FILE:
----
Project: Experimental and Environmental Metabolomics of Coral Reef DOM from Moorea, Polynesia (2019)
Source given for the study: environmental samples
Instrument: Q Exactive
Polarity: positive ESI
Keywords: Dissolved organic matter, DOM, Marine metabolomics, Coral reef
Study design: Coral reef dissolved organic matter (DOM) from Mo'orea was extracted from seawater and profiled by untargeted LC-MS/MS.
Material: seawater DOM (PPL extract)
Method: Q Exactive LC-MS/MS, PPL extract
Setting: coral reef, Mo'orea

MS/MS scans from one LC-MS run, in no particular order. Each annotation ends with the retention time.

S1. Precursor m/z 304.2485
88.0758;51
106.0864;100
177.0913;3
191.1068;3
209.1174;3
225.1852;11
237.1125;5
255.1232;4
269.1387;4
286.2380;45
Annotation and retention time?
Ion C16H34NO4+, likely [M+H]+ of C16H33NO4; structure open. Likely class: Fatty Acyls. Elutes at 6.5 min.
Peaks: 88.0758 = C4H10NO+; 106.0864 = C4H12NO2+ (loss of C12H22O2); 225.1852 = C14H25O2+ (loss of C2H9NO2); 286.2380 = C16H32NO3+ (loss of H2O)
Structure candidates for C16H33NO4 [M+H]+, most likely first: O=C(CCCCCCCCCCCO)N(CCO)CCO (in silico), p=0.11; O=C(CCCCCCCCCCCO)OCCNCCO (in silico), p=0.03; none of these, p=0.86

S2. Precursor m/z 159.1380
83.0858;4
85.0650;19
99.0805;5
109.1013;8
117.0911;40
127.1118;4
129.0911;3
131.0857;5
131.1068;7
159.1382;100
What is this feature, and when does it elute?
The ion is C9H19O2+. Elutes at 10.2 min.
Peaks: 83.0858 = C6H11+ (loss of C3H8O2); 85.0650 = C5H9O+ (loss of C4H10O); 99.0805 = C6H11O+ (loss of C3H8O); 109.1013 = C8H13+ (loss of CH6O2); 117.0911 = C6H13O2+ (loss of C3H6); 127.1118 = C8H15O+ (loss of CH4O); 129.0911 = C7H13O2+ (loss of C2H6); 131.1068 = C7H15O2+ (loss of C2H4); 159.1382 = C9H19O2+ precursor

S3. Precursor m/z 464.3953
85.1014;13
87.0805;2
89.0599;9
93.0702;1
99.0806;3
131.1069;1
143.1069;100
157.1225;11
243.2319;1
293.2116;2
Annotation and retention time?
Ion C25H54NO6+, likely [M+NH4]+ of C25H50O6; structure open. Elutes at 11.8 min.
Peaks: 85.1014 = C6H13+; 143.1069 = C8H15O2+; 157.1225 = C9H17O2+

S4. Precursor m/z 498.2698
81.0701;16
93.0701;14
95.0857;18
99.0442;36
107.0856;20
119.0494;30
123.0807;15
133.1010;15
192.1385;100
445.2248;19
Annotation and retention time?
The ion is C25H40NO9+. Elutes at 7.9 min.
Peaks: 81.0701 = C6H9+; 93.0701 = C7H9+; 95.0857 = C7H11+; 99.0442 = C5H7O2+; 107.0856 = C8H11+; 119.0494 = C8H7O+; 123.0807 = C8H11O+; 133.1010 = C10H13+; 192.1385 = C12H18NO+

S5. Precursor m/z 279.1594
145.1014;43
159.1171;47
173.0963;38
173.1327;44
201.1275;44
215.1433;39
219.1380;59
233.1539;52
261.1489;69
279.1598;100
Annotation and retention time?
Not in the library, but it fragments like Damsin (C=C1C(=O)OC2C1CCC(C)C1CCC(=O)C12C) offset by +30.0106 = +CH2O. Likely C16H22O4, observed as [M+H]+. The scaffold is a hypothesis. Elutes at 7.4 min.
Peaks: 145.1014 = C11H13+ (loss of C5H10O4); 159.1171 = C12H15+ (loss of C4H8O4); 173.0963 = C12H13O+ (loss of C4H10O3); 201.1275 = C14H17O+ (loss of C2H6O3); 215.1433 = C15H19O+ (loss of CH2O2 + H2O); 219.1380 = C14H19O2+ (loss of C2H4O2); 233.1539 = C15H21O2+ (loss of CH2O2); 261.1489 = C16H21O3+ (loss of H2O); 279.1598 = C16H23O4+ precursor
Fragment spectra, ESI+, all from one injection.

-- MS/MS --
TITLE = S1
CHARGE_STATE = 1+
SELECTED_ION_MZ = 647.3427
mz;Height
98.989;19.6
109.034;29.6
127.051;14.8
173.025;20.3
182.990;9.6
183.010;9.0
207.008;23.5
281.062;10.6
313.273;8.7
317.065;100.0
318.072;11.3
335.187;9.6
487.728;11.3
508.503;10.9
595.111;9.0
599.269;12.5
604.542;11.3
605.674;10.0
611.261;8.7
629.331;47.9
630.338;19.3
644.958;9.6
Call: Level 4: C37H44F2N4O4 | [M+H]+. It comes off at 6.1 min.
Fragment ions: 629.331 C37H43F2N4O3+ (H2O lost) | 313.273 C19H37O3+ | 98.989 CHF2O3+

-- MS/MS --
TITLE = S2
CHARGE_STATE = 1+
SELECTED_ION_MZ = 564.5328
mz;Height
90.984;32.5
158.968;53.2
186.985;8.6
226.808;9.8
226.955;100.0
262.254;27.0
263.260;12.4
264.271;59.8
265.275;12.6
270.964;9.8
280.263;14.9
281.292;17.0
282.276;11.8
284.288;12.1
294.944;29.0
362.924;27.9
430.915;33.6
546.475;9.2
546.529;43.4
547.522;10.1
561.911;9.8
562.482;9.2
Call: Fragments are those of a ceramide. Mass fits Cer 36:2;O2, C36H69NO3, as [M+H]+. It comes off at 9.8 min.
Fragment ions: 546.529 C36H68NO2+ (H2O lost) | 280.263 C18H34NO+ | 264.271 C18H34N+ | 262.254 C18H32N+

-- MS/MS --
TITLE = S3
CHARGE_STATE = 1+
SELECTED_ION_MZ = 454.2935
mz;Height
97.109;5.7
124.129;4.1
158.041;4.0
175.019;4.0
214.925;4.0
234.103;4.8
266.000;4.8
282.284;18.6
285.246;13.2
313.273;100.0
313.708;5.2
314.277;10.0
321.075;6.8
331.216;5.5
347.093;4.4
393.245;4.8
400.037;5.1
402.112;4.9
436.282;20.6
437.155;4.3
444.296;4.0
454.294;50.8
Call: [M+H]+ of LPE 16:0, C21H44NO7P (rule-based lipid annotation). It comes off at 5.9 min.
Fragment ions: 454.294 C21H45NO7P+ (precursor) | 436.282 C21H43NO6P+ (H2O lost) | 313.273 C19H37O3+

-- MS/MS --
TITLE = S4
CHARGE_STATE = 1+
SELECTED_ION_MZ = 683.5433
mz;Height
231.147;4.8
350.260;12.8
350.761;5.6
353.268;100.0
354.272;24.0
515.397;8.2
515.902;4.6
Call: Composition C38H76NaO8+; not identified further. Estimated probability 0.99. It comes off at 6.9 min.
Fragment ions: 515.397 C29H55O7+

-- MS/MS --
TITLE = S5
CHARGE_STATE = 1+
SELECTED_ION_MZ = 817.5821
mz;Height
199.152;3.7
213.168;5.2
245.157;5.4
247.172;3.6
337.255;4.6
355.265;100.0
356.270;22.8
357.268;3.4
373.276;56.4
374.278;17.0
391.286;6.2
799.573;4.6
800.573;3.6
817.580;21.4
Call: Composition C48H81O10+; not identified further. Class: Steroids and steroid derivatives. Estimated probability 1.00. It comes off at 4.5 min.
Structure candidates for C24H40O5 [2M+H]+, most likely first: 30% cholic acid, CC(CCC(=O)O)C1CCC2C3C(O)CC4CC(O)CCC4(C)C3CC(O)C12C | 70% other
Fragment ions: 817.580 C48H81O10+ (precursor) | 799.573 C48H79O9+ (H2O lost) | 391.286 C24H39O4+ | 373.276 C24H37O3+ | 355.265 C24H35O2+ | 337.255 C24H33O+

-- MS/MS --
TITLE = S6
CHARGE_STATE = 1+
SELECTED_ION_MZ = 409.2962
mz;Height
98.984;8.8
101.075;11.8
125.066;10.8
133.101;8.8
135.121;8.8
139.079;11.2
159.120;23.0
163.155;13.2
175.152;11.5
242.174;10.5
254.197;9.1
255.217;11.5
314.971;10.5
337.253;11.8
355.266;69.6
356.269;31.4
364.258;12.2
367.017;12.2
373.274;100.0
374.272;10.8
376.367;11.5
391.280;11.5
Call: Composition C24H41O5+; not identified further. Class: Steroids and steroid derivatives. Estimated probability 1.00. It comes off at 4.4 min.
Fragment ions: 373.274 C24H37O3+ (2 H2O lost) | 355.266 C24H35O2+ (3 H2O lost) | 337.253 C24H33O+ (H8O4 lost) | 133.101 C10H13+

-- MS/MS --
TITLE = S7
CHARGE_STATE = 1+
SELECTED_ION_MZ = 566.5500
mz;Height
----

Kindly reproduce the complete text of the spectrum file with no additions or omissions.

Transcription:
Project: Experimental and Environmental Metabolomics of Coral Reef DOM from Moorea, Polynesia (2019)
Source given for the study: environmental samples
Instrument: Q Exactive
Polarity: positive ESI
Keywords: Dissolved organic matter, DOM, Marine metabolomics, Coral reef
Study design: Coral reef dissolved organic matter (DOM) from Mo'orea was extracted from seawater and profiled by untargeted LC-MS/MS.
Material: seawater DOM (PPL extract)
Method: Q Exactive LC-MS/MS, PPL extract
Setting: coral reef, Mo'orea

MS/MS scans from one LC-MS run, in no particular order. Each annotation ends with the retention time.

S1. Precursor m/z 304.2485
88.0758;51
106.0864;100
177.0913;3
191.1068;3
209.1174;3
225.1852;11
237.1125;5
255.1232;4
269.1387;4
286.2380;45
Annotation and retention time?
Ion C16H34NO4+, likely [M+H]+ of C16H33NO4; structure open. Likely class: Fatty Acyls. Elutes at 6.5 min.
Peaks: 88.0758 = C4H10NO+; 106.0864 = C4H12NO2+ (loss of C12H22O2); 225.1852 = C14H25O2+ (loss of C2H9NO2); 286.2380 = C16H32NO3+ (loss of H2O)
Structure candidates for C16H33NO4 [M+H]+, most likely first: O=C(CCCCCCCCCCCO)N(CCO)CCO (in silico), p=0.11; O=C(CCCCCCCCCCCO)OCCNCCO (in silico), p=0.03; none of these, p=0.86

S2. Precursor m/z 159.1380
83.0858;4
85.0650;19
99.0805;5
109.1013;8
117.0911;40
127.1118;4
129.0911;3
131.0857;5
131.1068;7
159.1382;100
What is this feature, and when does it elute?
The ion is C9H19O2+. Elutes at 10.2 min.
Peaks: 83.0858 = C6H11+ (loss of C3H8O2); 85.0650 = C5H9O+ (loss of C4H10O); 99.0805 = C6H11O+ (loss of C3H8O); 109.1013 = C8H13+ (loss of CH6O2); 117.0911 = C6H13O2+ (loss of C3H6); 127.1118 = C8H15O+ (loss of CH4O); 129.0911 = C7H13O2+ (loss of C2H6); 131.1068 = C7H15O2+ (loss of C2H4); 159.1382 = C9H19O2+ precursor

S3. Precursor m/z 464.3953
85.1014;13
87.0805;2
89.0599;9
93.0702;1
99.0806;3
131.1069;1
143.1069;100
157.1225;11
243.2319;1
293.2116;2
Annotation and retention time?
Ion C25H54NO6+, likely [M+NH4]+ of C25H50O6; structure open. Elutes at 11.8 min.
Peaks: 85.1014 = C6H13+; 143.1069 = C8H15O2+; 157.1225 = C9H17O2+

S4. Precursor m/z 498.2698
81.0701;16
93.0701;14
95.0857;18
99.0442;36
107.0856;20
119.0494;30
123.0807;15
133.1010;15
192.1385;100
445.2248;19
Annotation and retention time?
The ion is C25H40NO9+. Elutes at 7.9 min.
Peaks: 81.0701 = C6H9+; 93.0701 = C7H9+; 95.0857 = C7H11+; 99.0442 = C5H7O2+; 107.0856 = C8H11+; 119.0494 = C8H7O+; 123.0807 = C8H11O+; 133.1010 = C10H13+; 192.1385 = C12H18NO+

S5. Precursor m/z 279.1594
145.1014;43
159.1171;47
173.0963;38
173.1327;44
201.1275;44
215.1433;39
219.1380;59
233.1539;52
261.1489;69
279.1598;100
Annotation and retention time?
Not in the library, but it fragments like Damsin (C=C1C(=O)OC2C1CCC(C)C1CCC(=O)C12C) offset by +30.0106 = +CH2O. Likely C16H22O4, observed as [M+H]+. The scaffold is a hypothesis. Elutes at 7.4 min.
Peaks: 145.1014 = C11H13+ (loss of C5H10O4); 159.1171 = C12H15+ (loss of C4H8O4); 173.0963 = C12H13O+ (loss of C4H10O3); 201.1275 = C14H17O+ (loss of C2H6O3); 215.1433 = C15H19O+ (loss of CH2O2 + H2O); 219.1380 = C14H19O2+ (loss of C2H4O2); 233.1539 = C15H21O2+ (loss of CH2O2); 261.1489 = C16H21O3+ (loss of H2O); 279.1598 = C16H23O4+ precursor
Fragment spectra, ESI+, all from one injection.

-- MS/MS --
TITLE = S1
CHARGE_STATE = 1+
SELECTED_ION_MZ = 647.3427
mz;Height
98.989;19.6
109.034;29.6
127.051;14.8
173.025;20.3
182.990;9.6
183.010;9.0
207.008;23.5
281.062;10.6
313.273;8.7
317.065;100.0
318.072;11.3
335.187;9.6
487.728;11.3
508.503;10.9
595.111;9.0
599.269;12.5
604.542;11.3
605.674;10.0
611.261;8.7
629.331;47.9
630.338;19.3
644.958;9.6
Call: Level 4: C37H44F2N4O4 | [M+H]+. It comes off at 6.1 min.
Fragment ions: 629.331 C37H43F2N4O3+ (H2O lost) | 313.273 C19H37O3+ | 98.989 CHF2O3+

-- MS/MS --
TITLE = S2
CHARGE_STATE = 1+
SELECTED_ION_MZ = 564.5328
mz;Height
90.984;32.5
158.968;53.2
186.985;8.6
226.808;9.8
226.955;100.0
262.254;27.0
263.260;12.4
264.271;59.8
265.275;12.6
270.964;9.8
280.263;14.9
281.292;17.0
282.276;11.8
284.288;12.1
294.944;29.0
362.924;27.9
430.915;33.6
546.475;9.2
546.529;43.4
547.522;10.1
561.911;9.8
562.482;9.2
Call: Fragments are those of a ceramide. Mass fits Cer 36:2;O2, C36H69NO3, as [M+H]+. It comes off at 9.8 min.
Fragment ions: 546.529 C36H68NO2+ (H2O lost) | 280.263 C18H34NO+ | 264.271 C18H34N+ | 262.254 C18H32N+

-- MS/MS --
TITLE = S3
CHARGE_STATE = 1+
SELECTED_ION_MZ = 454.2935
mz;Height
97.109;5.7
124.129;4.1
158.041;4.0
175.019;4.0
214.925;4.0
234.103;4.8
266.000;4.8
282.284;18.6
285.246;13.2
313.273;100.0
313.708;5.2
314.277;10.0
321.075;6.8
331.216;5.5
347.093;4.4
393.245;4.8
400.037;5.1
402.112;4.9
436.282;20.6
437.155;4.3
444.296;4.0
454.294;50.8
Call: [M+H]+ of LPE 16:0, C21H44NO7P (rule-based lipid annotation). It comes off at 5.9 min.
Fragment ions: 454.294 C21H45NO7P+ (precursor) | 436.282 C21H43NO6P+ (H2O lost) | 313.273 C19H37O3+

-- MS/MS --
TITLE = S4
CHARGE_STATE = 1+
SELECTED_ION_MZ = 683.5433
mz;Height
231.147;4.8
350.260;12.8
350.761;5.6
353.268;100.0
354.272;24.0
515.397;8.2
515.902;4.6
Call: Composition C38H76NaO8+; not identified further. Estimated probability 0.99. It comes off at 6.9 min.
Fragment ions: 515.397 C29H55O7+

-- MS/MS --
TITLE = S5
CHARGE_STATE = 1+
SELECTED_ION_MZ = 817.5821
mz;Height
199.152;3.7
213.168;5.2
245.157;5.4
247.172;3.6
337.255;4.6
355.265;100.0
356.270;22.8
357.268;3.4
373.276;56.4
374.278;17.0
391.286;6.2
799.573;4.6
800.573;3.6
817.580;21.4
Call: Composition C48H81O10+; not identified further. Class: Steroids and steroid derivatives. Estimated probability 1.00. It comes off at 4.5 min.
Structure candidates for C24H40O5 [2M+H]+, most likely first: 30% cholic acid, CC(CCC(=O)O)C1CCC2C3C(O)CC4CC(O)CCC4(C)C3CC(O)C12C | 70% other
Fragment ions: 817.580 C48H81O10+ (precursor) | 799.573 C48H79O9+ (H2O lost) | 391.286 C24H39O4+ | 373.276 C24H37O3+ | 355.265 C24H35O2+ | 337.255 C24H33O+

-- MS/MS --
TITLE = S6
CHARGE_STATE = 1+
SELECTED_ION_MZ = 409.2962
mz;Height
98.984;8.8
101.075;11.8
125.066;10.8
133.101;8.8
135.121;8.8
139.079;11.2
159.120;23.0
163.155;13.2
175.152;11.5
242.174;10.5
254.197;9.1
255.217;11.5
314.971;10.5
337.253;11.8
355.266;69.6
356.269;31.4
364.258;12.2
367.017;12.2
373.274;100.0
374.272;10.8
376.367;11.5
391.280;11.5
Call: Composition C24H41O5+; not identified further. Class: Steroids and steroid derivatives. Estimated probability 1.00. It comes off at 4.4 min.
Fragment ions: 373.274 C24H37O3+ (2 H2O lost) | 355.266 C24H35O2+ (3 H2O lost) | 337.253 C24H33O+ (H8O4 lost) | 133.101 C10H13+

-- MS/MS --
TITLE = S7
CHARGE_STATE = 1+
SELECTED_ION_MZ = 566.5500
mz;Height